Administrative Burden Advocacy
The ACOG Health Economics and Practice Management team advocates on behalf of ACOG members with public and private payers to ensure their policies minimize administrative burden.
Prior authorization—sometimes referred to as precertification or prior approval—is a health plan cost-control process by which physicians and other health care providers must obtain advance approval from a health plan before a specific service is delivered to the payment to qualify for payment coverage.1 In the case of ob-gyn services, often those reviewing requests for the authorization of services are not specialists in obstetrics or gynecology and therefore do not understand the complexities of the conditions or the range of treatments available. Additionally, it is not uncommon for gynecologic surgeons to experience denied claims even with prior authorization due to required changes discovered at the time of surgery.
In the 2018 Medicare Advantage Organization Office of the Inspector General report, it was indicated that 1 million preauthorization requests were denied, resulting in a denial rate of 4%.2 The Council for Affordable Quality Healthcare (CAQH) 2019 CAQH Index found that moving to web portal prior authorizations could save physician offices nationwide approximately $355 million a year.3 These data support the use of electronic prior authorization; however, they also call into question the need of prior authorization the current levels of use.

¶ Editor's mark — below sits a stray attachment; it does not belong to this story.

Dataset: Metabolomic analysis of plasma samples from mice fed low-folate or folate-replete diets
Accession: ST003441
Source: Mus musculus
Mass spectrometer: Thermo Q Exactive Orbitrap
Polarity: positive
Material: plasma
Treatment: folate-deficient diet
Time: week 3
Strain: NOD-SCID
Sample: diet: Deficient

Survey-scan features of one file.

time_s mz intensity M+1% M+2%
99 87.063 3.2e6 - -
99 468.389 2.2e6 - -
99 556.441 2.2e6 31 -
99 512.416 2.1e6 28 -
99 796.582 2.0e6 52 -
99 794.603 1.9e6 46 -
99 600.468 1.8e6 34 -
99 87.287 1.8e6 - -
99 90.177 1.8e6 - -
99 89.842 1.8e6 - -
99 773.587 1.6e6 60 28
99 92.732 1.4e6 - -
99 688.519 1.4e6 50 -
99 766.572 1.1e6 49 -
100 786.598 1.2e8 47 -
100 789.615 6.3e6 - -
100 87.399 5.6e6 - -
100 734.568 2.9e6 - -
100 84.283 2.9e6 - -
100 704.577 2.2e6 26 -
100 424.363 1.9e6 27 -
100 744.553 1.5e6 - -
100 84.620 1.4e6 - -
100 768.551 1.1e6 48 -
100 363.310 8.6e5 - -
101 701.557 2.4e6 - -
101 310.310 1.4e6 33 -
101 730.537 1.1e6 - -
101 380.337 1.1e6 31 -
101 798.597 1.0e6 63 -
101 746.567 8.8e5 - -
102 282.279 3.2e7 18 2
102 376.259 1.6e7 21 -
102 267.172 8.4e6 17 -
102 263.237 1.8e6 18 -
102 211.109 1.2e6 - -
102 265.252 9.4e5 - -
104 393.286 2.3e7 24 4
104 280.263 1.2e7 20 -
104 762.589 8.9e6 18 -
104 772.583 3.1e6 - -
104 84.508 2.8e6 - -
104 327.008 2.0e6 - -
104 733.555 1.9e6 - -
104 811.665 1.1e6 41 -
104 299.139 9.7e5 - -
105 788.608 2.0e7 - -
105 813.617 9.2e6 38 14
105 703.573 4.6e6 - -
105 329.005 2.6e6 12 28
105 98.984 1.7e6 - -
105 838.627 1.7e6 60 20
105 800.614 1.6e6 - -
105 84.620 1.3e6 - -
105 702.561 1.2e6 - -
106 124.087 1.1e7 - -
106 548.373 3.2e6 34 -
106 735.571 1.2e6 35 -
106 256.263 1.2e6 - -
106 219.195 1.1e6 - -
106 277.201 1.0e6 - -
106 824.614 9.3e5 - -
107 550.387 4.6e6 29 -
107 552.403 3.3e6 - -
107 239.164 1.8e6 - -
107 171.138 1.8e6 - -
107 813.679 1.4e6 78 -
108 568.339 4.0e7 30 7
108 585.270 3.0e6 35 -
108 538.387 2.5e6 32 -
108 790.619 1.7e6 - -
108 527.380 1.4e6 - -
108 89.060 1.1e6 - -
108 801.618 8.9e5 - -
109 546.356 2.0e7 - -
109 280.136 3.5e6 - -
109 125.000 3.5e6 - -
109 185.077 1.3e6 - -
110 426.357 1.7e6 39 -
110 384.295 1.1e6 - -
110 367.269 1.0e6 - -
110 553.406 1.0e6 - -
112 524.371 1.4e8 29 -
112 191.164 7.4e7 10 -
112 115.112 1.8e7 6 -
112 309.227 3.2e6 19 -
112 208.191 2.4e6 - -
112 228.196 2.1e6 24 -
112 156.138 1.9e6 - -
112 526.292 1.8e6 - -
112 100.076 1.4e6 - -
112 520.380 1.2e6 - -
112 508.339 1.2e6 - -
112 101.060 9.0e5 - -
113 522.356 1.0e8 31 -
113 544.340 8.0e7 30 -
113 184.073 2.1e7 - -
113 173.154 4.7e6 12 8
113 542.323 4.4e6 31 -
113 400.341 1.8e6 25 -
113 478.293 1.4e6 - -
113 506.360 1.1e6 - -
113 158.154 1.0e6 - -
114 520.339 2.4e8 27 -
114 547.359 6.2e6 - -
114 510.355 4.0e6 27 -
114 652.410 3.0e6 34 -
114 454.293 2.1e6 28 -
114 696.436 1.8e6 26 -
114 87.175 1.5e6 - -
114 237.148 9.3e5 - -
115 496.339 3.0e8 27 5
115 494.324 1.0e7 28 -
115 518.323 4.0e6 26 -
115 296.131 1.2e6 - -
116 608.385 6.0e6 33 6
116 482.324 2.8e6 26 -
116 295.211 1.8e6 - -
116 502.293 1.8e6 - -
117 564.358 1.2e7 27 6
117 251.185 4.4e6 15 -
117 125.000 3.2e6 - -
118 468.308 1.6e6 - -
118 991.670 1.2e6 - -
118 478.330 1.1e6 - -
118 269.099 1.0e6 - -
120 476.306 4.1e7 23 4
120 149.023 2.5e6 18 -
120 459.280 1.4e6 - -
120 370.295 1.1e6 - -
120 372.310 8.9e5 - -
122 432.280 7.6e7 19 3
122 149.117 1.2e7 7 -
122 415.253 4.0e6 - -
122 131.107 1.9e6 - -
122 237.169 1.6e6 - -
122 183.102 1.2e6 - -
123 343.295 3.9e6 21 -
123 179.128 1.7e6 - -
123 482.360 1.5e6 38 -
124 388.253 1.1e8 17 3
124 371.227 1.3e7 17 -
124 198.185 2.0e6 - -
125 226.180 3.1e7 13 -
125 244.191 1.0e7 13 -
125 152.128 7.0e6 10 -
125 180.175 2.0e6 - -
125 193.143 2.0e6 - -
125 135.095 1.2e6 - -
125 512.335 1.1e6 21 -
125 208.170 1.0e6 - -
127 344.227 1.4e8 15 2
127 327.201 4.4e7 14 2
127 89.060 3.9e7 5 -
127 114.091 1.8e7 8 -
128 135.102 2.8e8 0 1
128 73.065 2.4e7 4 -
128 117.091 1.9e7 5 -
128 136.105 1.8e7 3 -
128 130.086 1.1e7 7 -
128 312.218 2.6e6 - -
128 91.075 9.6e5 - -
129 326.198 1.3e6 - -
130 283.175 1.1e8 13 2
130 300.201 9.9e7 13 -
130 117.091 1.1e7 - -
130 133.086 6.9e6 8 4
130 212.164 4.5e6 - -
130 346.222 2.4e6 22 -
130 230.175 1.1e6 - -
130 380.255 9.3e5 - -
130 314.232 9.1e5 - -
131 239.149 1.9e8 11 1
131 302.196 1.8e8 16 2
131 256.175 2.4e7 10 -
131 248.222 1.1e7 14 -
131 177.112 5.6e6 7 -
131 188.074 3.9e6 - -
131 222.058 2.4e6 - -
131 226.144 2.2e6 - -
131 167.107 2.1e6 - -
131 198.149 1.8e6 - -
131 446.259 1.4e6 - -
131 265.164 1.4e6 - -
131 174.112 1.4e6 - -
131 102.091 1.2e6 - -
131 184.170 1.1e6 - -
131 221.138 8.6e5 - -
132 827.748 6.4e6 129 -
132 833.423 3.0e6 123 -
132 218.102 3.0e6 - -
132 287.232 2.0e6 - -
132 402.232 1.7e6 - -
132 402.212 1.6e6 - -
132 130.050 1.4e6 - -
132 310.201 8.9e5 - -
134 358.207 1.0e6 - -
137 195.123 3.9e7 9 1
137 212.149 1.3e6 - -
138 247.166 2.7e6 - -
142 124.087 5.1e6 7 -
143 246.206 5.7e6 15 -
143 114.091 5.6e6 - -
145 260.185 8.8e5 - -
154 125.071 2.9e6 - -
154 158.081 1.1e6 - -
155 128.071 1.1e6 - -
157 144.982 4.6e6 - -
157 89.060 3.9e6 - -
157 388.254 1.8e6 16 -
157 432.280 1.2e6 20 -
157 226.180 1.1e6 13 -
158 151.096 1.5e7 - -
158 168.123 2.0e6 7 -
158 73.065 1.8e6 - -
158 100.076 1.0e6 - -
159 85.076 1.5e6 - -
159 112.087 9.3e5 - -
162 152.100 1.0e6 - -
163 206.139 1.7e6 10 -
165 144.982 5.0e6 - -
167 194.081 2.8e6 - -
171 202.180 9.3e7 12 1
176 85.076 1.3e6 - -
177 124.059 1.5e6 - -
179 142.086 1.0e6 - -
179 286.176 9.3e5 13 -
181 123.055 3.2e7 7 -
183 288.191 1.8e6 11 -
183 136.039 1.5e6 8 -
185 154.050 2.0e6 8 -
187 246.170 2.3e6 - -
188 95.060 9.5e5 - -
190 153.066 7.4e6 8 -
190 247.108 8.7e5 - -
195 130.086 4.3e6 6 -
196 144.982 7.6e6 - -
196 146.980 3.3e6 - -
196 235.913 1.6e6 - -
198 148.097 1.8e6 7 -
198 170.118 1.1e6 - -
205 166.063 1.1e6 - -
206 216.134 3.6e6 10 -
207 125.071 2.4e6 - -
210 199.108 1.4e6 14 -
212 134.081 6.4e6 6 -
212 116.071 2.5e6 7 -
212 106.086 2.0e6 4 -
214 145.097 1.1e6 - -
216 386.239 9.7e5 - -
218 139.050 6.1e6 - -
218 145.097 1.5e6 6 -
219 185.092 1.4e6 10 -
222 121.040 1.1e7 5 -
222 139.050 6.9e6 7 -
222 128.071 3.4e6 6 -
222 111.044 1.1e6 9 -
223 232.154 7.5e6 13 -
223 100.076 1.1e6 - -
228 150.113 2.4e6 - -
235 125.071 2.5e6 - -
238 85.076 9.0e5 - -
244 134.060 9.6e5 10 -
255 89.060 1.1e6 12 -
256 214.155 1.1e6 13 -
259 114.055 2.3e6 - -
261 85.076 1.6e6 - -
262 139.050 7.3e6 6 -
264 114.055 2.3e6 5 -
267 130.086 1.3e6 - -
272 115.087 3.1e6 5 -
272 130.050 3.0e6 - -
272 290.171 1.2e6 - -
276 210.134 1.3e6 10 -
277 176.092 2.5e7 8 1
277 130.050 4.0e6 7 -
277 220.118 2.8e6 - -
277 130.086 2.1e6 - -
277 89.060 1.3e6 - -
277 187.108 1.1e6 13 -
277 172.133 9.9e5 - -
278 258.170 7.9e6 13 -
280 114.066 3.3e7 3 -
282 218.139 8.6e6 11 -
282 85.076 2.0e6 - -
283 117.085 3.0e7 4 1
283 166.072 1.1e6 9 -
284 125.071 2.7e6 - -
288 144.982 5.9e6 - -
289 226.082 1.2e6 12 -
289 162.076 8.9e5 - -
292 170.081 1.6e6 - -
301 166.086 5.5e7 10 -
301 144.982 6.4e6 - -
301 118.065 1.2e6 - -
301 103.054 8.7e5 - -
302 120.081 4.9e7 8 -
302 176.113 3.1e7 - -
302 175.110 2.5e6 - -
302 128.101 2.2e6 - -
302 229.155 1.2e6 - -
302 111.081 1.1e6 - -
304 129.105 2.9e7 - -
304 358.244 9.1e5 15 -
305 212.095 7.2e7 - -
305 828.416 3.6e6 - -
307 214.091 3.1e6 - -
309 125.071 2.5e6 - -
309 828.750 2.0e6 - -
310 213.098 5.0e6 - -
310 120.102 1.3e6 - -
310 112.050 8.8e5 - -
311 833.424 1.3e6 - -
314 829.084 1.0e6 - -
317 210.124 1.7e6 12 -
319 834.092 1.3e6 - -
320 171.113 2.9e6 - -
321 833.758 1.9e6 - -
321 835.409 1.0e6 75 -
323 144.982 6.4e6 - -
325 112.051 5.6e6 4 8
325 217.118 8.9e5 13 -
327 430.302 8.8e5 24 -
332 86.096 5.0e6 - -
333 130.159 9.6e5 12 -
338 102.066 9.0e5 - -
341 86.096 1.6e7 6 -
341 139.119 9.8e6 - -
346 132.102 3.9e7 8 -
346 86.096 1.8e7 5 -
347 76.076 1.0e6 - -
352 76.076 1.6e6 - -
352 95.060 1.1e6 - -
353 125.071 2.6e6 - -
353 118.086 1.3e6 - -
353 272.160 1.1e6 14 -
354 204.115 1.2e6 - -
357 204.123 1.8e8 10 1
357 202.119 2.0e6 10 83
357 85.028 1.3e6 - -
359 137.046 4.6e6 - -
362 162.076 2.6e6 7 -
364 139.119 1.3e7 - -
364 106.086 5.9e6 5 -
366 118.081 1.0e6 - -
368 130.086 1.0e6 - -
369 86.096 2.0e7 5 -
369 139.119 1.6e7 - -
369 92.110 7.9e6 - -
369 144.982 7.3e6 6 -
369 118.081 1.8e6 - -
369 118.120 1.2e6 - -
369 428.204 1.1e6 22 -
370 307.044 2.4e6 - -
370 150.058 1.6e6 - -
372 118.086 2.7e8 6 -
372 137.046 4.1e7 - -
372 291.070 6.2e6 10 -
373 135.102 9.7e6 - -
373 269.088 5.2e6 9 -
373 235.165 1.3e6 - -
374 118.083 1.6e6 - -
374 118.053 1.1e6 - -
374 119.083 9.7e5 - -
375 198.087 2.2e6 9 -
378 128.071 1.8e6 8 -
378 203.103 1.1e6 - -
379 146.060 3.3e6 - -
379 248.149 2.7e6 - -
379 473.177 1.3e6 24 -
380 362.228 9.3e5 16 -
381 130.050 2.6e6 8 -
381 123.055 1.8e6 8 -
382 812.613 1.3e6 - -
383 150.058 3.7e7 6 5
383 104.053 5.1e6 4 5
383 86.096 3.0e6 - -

Current ACOG advocacy positions on prior authorization:
- ACOG supports any efforts to ensure safe, seamless record-sharing that protects patients and reduces physician burden including the establishment of baseline requirements that reduce administrative burden on physicians and allow equitable access to patient records. Requirements should also require the payers to collect the patient’s permission at the time of eligibility determination, in order to minimize the number of communication requests that require patient response.
- ACOG strongly recommends that denied prior authorizations are made available to all stakeholders to ensure that patients and physicians can respond and so that necessary care is not delayed.
- ACOG encourages the Centers for Medicare & Medicaid Services to work with physician specialty societies to identify services that should never require prior authorization.
- ACOG supports the establishment of gold-carding programs, which set forth parameters in which compliant physicians are relieved of many prior authorization requirements, across all payers.
ACOG understands that ob-gyns carry the weight of various responsibilities outside of hands-on clinical care. In an informal survey, our members shared their rankings of the most important areas ACOG could work to relieve administrative burden, giving valuable insights on where to engage with policymakers and stakeholders. We continue to work with our medical association counterparts across specialties to expand support for minimizing administrative burden of all kinds.
For any questions or issues related to prior authorization or payer policies that are administratively burdensome, please submit your question or experience to the ACOG Payment Policy and Advocacy Portal.
- American Medical Association. Prior authorization practice resources. https://www.ama-assn.org/practice-management/sustainability/prior-authorization-practice-resources.
- US Department of Health and Human Services Office of Inspector General. Medicare Advantage Appeal Outcomes and Audit Findings Raise Concerns About Service and Payment Denials. 2018.
- Council for Affordable Quality Healthcare (CAQH). 2019 CAQH Index. 2020.